Knife Skills (Thomas Lennon, 2017), an SDFF 2018 selection and Academy Award® nominee, is showing on The New Yorker’s youtube station. The doc follows the launch of an haute cuisine restaurant in Cleveland, staffed by men and women recently released from prison. The film documents the challenges of men and women finding their way after their release. They all have something to prove, and all struggle to launch new lives; an endeavor as pressured and perilous as the ambitious restaurant launch of which they are a part.
Holly Near: Singing for Our Lives (Jim Brown, 2018) is available on the subscription-based streaming platform Peacock. The film, an SDFF 2019 fave, documents the life and 50-year career of singer, songwriter, social activist and Sebastopol native Holly Near, who created what Gloria Steinem called, “the first soundtrack of the women’s movement.” It also serves as an important testament to a time—a time of protest and coalition building, and the weaving of a multicultural consciousness always rooted in contemporary activism.
The Woman Who Loves Giraffes (Alison Reid, 2018) is available through the Sundance Now! streaming service. In the SDFF 2019 selection, Dr. Anne Innis Dagg re-traces the steps of her ground-breaking 1956 journey to South Africa to study giraffes in the wild. Now, at 85 years old, Anne sees a startling contrast between the world of giraffes she once knew and the one it has become. Weaving through the past and present, her harrowing journey gives us an intimate look into the factors that destroyed her career and the forces that brought her back.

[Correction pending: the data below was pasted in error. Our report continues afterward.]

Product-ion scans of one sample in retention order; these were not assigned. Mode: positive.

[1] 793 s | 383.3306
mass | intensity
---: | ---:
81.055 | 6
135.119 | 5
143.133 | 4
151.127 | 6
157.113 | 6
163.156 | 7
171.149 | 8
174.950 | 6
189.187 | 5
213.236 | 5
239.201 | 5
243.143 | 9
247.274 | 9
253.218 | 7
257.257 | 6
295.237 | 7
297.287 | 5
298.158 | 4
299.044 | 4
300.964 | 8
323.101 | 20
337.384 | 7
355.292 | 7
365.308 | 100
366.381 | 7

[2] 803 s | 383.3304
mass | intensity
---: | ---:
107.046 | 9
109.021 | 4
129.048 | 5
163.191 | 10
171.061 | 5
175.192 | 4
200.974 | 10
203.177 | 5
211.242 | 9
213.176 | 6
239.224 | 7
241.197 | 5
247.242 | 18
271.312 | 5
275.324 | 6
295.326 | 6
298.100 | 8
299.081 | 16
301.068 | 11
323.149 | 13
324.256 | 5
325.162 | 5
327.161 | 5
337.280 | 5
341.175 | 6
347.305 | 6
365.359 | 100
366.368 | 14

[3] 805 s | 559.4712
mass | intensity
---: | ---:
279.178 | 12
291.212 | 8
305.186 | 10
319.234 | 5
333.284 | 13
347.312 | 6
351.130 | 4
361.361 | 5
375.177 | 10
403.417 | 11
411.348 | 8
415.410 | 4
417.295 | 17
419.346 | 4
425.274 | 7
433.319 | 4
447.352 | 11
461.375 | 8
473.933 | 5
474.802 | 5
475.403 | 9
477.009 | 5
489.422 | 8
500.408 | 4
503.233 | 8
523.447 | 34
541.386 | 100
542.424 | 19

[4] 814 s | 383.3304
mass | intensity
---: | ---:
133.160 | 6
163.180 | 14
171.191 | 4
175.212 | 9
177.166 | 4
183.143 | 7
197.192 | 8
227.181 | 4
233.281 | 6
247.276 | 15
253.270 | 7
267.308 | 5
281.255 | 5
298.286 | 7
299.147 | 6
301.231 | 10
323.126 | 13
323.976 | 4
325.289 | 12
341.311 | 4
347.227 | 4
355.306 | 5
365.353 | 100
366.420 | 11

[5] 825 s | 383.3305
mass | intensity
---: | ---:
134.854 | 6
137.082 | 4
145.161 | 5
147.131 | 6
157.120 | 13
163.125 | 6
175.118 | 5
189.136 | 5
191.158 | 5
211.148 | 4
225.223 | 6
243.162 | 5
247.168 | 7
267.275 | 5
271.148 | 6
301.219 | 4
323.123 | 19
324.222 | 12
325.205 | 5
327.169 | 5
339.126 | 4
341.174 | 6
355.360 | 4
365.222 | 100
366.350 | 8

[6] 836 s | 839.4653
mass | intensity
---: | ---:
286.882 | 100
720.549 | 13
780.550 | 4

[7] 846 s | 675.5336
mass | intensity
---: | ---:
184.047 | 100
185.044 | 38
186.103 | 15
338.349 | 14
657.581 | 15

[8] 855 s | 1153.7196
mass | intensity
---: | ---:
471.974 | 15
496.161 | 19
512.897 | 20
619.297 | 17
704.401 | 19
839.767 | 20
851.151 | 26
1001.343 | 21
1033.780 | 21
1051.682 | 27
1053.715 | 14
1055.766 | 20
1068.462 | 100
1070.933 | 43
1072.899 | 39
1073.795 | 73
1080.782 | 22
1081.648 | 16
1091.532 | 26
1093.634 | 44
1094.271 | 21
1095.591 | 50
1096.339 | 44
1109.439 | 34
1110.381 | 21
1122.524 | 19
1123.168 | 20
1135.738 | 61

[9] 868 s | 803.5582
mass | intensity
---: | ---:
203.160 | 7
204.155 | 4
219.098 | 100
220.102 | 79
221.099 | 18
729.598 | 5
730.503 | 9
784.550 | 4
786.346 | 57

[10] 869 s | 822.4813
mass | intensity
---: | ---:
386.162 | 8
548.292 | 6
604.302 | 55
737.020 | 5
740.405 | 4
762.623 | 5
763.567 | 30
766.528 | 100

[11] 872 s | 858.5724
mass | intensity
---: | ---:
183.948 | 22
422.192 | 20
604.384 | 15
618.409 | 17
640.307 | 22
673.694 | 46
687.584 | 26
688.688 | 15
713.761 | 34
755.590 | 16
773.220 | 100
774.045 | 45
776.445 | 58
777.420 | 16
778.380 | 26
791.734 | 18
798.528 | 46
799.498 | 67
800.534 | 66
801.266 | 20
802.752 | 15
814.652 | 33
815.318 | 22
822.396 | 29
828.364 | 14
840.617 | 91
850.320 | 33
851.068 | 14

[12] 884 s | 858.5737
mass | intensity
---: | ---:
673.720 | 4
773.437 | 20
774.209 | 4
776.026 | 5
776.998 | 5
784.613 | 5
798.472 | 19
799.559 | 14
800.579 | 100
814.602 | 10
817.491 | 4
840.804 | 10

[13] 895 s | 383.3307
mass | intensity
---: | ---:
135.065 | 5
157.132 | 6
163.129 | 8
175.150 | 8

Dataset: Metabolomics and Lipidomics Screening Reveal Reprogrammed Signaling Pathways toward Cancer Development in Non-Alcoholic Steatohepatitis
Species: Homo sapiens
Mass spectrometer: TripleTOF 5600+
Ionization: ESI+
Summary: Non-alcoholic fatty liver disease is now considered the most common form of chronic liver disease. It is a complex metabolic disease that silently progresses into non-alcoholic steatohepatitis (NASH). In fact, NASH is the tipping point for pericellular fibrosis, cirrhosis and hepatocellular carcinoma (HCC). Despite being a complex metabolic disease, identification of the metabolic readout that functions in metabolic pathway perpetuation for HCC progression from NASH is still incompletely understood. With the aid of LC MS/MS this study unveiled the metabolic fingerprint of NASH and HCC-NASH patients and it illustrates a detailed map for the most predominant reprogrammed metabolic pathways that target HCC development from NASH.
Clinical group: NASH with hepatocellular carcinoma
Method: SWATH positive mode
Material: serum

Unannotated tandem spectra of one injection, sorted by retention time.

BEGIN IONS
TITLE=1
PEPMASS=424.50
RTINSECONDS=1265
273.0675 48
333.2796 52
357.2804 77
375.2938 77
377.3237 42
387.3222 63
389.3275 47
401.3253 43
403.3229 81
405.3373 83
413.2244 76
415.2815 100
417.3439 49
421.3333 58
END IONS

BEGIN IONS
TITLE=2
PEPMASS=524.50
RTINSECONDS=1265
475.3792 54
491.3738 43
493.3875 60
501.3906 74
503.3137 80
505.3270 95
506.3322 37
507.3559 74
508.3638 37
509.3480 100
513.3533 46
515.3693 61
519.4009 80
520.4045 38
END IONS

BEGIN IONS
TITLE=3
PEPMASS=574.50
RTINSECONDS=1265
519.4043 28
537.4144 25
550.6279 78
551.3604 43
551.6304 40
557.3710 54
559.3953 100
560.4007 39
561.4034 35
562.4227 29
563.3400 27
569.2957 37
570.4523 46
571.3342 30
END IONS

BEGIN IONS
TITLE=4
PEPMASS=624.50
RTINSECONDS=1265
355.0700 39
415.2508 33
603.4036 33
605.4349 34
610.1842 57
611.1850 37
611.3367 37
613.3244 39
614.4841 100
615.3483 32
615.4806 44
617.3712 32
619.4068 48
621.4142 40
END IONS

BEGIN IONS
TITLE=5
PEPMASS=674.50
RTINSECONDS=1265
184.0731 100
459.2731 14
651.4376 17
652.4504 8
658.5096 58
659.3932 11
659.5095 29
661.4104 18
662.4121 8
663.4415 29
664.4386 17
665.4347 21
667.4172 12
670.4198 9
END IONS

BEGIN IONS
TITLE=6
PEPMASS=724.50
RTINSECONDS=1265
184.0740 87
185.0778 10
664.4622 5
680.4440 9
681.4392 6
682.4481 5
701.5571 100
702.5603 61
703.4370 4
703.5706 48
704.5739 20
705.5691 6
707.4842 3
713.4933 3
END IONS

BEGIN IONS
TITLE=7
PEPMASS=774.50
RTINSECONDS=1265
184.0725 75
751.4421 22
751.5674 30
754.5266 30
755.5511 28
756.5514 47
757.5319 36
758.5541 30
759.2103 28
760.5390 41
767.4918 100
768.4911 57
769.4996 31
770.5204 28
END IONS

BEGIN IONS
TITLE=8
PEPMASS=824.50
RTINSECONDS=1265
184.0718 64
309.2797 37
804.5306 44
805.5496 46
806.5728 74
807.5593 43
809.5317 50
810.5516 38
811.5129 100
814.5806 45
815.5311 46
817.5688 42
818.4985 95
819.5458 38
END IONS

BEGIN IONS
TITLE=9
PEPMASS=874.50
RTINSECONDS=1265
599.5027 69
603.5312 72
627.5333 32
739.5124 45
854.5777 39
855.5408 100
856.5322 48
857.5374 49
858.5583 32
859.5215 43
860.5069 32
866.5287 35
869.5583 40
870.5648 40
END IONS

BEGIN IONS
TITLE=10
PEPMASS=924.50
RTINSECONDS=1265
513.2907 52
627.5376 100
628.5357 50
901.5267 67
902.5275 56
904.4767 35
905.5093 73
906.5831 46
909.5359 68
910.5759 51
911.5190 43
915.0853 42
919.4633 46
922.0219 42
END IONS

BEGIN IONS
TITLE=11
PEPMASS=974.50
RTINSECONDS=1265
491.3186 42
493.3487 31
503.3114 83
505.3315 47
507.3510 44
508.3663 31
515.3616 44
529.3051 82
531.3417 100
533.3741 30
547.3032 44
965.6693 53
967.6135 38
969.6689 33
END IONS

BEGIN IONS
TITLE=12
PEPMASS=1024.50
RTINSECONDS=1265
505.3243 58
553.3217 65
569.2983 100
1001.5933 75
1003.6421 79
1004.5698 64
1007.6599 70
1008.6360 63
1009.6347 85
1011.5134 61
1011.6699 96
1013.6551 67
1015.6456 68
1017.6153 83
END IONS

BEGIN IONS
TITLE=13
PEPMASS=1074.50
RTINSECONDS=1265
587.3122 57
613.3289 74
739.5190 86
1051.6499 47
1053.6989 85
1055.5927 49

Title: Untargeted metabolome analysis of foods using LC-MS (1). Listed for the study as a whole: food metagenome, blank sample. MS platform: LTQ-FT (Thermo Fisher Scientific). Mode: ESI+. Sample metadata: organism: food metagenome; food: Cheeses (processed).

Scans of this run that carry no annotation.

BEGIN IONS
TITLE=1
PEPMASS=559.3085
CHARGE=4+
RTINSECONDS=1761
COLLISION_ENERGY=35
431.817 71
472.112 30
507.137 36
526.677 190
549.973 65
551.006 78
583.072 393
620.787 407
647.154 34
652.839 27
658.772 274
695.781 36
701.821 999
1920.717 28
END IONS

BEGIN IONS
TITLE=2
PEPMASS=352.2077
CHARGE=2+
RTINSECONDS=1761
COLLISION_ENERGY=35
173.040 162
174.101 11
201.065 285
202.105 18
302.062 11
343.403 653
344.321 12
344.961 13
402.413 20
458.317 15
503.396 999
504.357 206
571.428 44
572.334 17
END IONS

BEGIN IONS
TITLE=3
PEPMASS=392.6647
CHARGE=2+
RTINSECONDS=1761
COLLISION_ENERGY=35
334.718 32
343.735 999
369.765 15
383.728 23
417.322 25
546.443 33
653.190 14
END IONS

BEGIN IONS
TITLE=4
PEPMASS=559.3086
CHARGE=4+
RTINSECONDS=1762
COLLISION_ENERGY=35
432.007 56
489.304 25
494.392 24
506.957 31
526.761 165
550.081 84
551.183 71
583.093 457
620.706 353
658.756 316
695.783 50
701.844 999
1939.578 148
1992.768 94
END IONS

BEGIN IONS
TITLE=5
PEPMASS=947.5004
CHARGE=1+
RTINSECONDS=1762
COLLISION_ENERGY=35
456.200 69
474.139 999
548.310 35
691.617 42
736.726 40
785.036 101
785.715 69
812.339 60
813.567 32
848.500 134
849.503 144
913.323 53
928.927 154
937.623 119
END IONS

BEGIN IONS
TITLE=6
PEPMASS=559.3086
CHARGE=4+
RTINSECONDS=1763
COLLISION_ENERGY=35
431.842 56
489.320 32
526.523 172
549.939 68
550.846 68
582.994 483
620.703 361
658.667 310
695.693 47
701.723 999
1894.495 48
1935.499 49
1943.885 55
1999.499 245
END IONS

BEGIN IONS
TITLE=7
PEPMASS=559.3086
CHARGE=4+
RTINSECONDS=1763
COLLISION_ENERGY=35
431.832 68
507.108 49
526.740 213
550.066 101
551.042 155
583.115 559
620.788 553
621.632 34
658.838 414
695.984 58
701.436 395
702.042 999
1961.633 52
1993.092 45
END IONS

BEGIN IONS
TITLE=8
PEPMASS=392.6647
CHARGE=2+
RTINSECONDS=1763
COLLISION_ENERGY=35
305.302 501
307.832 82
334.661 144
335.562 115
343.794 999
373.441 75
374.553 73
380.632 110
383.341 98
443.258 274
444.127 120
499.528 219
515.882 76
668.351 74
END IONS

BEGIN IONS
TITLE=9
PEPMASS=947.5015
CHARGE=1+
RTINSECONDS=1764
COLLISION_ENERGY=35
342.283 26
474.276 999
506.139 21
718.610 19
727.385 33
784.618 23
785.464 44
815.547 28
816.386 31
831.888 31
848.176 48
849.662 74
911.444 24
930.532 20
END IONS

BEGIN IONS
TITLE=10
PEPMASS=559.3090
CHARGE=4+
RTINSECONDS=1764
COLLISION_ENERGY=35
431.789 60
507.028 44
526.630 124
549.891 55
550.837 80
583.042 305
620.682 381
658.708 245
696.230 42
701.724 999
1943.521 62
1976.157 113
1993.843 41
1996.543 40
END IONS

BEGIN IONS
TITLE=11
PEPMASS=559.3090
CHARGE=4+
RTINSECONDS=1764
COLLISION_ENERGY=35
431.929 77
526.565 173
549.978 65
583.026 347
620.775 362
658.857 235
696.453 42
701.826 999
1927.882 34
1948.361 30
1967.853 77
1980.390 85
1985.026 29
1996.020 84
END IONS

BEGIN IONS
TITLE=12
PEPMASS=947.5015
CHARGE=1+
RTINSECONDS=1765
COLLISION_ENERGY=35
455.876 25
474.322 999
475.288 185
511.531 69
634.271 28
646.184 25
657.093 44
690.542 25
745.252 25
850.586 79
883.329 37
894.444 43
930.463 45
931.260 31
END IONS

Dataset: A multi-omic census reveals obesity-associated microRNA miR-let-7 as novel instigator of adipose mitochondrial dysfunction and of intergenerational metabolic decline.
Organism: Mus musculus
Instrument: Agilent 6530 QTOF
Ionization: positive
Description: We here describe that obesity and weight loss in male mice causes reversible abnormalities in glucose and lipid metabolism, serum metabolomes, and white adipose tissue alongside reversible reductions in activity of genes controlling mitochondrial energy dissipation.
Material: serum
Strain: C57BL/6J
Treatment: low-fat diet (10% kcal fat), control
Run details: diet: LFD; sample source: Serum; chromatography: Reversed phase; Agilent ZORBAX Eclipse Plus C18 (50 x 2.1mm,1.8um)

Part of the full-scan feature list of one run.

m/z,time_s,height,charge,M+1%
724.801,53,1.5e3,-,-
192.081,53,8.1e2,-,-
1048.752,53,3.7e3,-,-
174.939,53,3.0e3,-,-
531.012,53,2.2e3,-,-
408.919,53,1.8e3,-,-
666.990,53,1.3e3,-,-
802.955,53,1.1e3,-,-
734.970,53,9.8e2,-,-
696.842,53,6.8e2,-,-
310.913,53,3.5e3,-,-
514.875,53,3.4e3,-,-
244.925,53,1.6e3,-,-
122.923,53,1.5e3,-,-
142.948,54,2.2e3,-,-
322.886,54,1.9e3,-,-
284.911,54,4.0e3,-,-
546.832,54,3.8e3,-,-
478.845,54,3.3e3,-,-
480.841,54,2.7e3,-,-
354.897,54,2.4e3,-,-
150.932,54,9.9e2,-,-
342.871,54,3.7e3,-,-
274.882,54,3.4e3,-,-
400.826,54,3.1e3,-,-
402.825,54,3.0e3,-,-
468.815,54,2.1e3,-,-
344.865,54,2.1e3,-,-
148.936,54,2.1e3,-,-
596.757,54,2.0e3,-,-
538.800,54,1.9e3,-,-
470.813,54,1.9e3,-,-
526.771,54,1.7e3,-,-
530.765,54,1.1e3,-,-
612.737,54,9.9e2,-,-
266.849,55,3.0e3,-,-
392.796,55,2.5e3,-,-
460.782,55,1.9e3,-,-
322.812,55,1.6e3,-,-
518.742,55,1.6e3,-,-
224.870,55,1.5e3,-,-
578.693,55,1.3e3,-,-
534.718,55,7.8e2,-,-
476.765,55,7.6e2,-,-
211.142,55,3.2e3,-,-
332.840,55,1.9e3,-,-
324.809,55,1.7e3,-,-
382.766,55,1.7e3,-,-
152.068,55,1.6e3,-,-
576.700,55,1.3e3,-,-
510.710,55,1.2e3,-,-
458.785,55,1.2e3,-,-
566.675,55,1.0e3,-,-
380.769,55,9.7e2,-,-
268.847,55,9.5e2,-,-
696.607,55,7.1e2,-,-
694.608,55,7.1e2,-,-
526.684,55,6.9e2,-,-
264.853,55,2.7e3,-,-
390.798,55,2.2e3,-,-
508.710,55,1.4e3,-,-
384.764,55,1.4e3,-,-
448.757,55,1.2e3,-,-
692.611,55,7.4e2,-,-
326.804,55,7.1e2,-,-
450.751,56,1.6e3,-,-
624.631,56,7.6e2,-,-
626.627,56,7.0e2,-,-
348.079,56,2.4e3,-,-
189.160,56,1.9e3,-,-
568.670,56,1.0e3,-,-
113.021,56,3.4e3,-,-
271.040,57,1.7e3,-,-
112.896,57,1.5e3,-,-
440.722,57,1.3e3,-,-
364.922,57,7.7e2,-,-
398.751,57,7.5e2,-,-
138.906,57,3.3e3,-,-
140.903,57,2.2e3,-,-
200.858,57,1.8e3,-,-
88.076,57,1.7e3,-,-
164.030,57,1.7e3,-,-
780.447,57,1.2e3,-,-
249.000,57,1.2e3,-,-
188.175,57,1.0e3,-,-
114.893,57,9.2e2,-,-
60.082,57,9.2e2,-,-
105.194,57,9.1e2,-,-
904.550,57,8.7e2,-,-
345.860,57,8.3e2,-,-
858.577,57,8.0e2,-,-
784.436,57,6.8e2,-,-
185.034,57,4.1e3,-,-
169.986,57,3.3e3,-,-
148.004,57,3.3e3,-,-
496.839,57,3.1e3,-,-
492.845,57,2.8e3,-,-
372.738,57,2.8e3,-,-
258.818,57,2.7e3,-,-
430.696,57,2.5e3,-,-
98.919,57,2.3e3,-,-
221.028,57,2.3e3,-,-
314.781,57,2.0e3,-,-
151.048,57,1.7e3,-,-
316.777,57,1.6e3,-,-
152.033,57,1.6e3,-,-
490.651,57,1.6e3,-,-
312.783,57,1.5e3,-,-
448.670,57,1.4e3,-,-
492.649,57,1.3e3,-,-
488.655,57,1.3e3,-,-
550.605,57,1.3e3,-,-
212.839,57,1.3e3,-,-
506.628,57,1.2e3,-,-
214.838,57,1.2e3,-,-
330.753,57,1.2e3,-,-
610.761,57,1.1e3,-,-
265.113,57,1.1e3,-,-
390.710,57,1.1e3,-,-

Filmmaker Jerry Rothwell’s The Reason I Jump (2021) is streaming on Netflix. Based on Naoki Higashida’s memoir, the film looks at the diverse experiences and emotions of five young people with autism. His film Sour Grapes (Rothwell and Reuben Atlas, 2016) documented the rise and fall of wine charlatan Rudy Kuriawan, who pulled one over on connoisseurs, experts and industry folk before his downfall, and showed at SDFF 2017.
Another SDFF 2017 alumni filmmaker, Pedro Kos, also has an acclaimed new doc on Netflix, Lead Me Home, an immersive film about homelessness shot in San Francisco, Los Angeles and Seattle made in collaboration with Jon Shenk. Kos’s 2017 film with Kief Davidson Bending The Arc is also available to stream through Netflix and documents the birth of Partners In Health, which began 30 years ago with the work of a group of extraordinary doctors and activists working to save lives in a Haitian village and became a battle in the halls of power for healthcare for all.